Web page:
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Published On: Sun, Oct 6th, 2013

Turkey measles cases increase ten-fold in 2013

The number of measles cases on the transcontinental country of Turkey has increased ten times in 2013 as compared to the previous year, prompting the Centers for Disease Control and Prevention (CDC) to issue a notice for travelers.

According to the World Health Organization (WHO), as of Sept. 10 they have reported 6,983 confirmed measles cases in Turkey during 2013, up from approximately 700 reported cases in all of 2012.

Many cases have occurred in the southern provinces of the country. The Turkish Ministry of Health is working to address the outbreak.

The CDC says measles remains a common disease in many parts of the world, including areas in Europe, Asia, the Pacific, and Africa and the Americas.

In the United States, most of the measles cases result from international travel. The disease is brought into the United States by people who get infected in other countries. They spread the disease to people not protected by the vaccine, which can cause measles outbreaks. Anyone who is not protected against measles is at risk of getting infected when he or she travels internationally.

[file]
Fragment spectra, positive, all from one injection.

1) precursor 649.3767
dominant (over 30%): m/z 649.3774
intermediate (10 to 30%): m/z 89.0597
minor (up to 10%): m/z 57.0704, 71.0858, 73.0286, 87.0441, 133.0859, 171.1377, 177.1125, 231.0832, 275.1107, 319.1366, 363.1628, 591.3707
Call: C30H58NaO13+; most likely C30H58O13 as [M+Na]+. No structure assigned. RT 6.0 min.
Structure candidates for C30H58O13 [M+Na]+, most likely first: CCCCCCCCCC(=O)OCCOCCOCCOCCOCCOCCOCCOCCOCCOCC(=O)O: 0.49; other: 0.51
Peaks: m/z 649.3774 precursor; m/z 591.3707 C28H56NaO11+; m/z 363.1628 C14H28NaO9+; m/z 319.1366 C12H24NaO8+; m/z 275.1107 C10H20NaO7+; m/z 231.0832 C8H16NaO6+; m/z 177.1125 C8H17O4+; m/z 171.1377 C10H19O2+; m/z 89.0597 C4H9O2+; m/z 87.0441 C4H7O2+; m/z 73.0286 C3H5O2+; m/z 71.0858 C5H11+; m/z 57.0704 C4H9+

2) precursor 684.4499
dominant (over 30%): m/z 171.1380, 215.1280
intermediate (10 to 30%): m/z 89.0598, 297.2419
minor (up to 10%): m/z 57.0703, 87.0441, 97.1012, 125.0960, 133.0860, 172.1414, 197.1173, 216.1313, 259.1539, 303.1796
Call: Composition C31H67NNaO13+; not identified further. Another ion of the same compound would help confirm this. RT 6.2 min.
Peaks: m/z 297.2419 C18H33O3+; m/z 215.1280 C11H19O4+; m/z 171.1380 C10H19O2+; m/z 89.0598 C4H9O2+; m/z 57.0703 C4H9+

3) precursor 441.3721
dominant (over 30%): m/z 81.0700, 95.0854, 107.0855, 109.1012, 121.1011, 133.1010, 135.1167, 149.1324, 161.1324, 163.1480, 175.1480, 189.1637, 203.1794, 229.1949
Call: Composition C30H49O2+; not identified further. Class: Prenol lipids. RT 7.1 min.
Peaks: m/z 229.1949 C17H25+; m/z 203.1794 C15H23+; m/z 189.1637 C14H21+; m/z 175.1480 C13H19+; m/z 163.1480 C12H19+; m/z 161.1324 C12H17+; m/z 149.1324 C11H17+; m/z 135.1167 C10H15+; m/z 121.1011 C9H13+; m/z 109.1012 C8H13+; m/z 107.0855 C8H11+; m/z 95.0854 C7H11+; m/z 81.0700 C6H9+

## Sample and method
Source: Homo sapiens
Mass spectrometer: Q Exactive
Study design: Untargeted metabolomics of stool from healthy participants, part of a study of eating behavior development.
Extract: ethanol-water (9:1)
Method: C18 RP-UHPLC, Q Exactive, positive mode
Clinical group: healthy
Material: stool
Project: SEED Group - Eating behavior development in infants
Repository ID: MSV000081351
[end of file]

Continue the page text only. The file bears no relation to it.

To protect yourself, getting vaccinated against the disease is key. In addition, practicing good hygiene such as frequent handwashing and avoiding touching your face are two other means.

Measles is a disease caused by a virus that is spread through the air by breathing, coughing, or sneezing. Measles virus is highly contagious and can remain so for up to 2 hours in the air or on surfaces. Symptoms of measles are rash, high fever, cough, runny nose, and red, watery eyes. Some people who become sick with measles also get an ear infection, diarrhea, or a serious lung infection, such as pneumonia. Although severe cases are rare, measles can cause swelling of the brain and even death. Measles can be especially severe in infants and in people who are malnourished or who have weakened immune systems (such as from HIV infection or cancer or from certain drugs or therapies).

Image/CIA

Image/CIA

 

 

 

 

 

 

 

 

 

 

 

 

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About the Author

- Writer, Co-Founder and Executive Editor of The Global Dispatch. Robert has been covering news in the areas of health, world news and politics for a variety of online news sources. He is also the Editor-in-Chief of the website, Outbreak News Today and hosts the podcast, Outbreak News Interviews on iTunes, Stitcher and Spotify Robert is politically Independent and a born again Christian Follow @bactiman63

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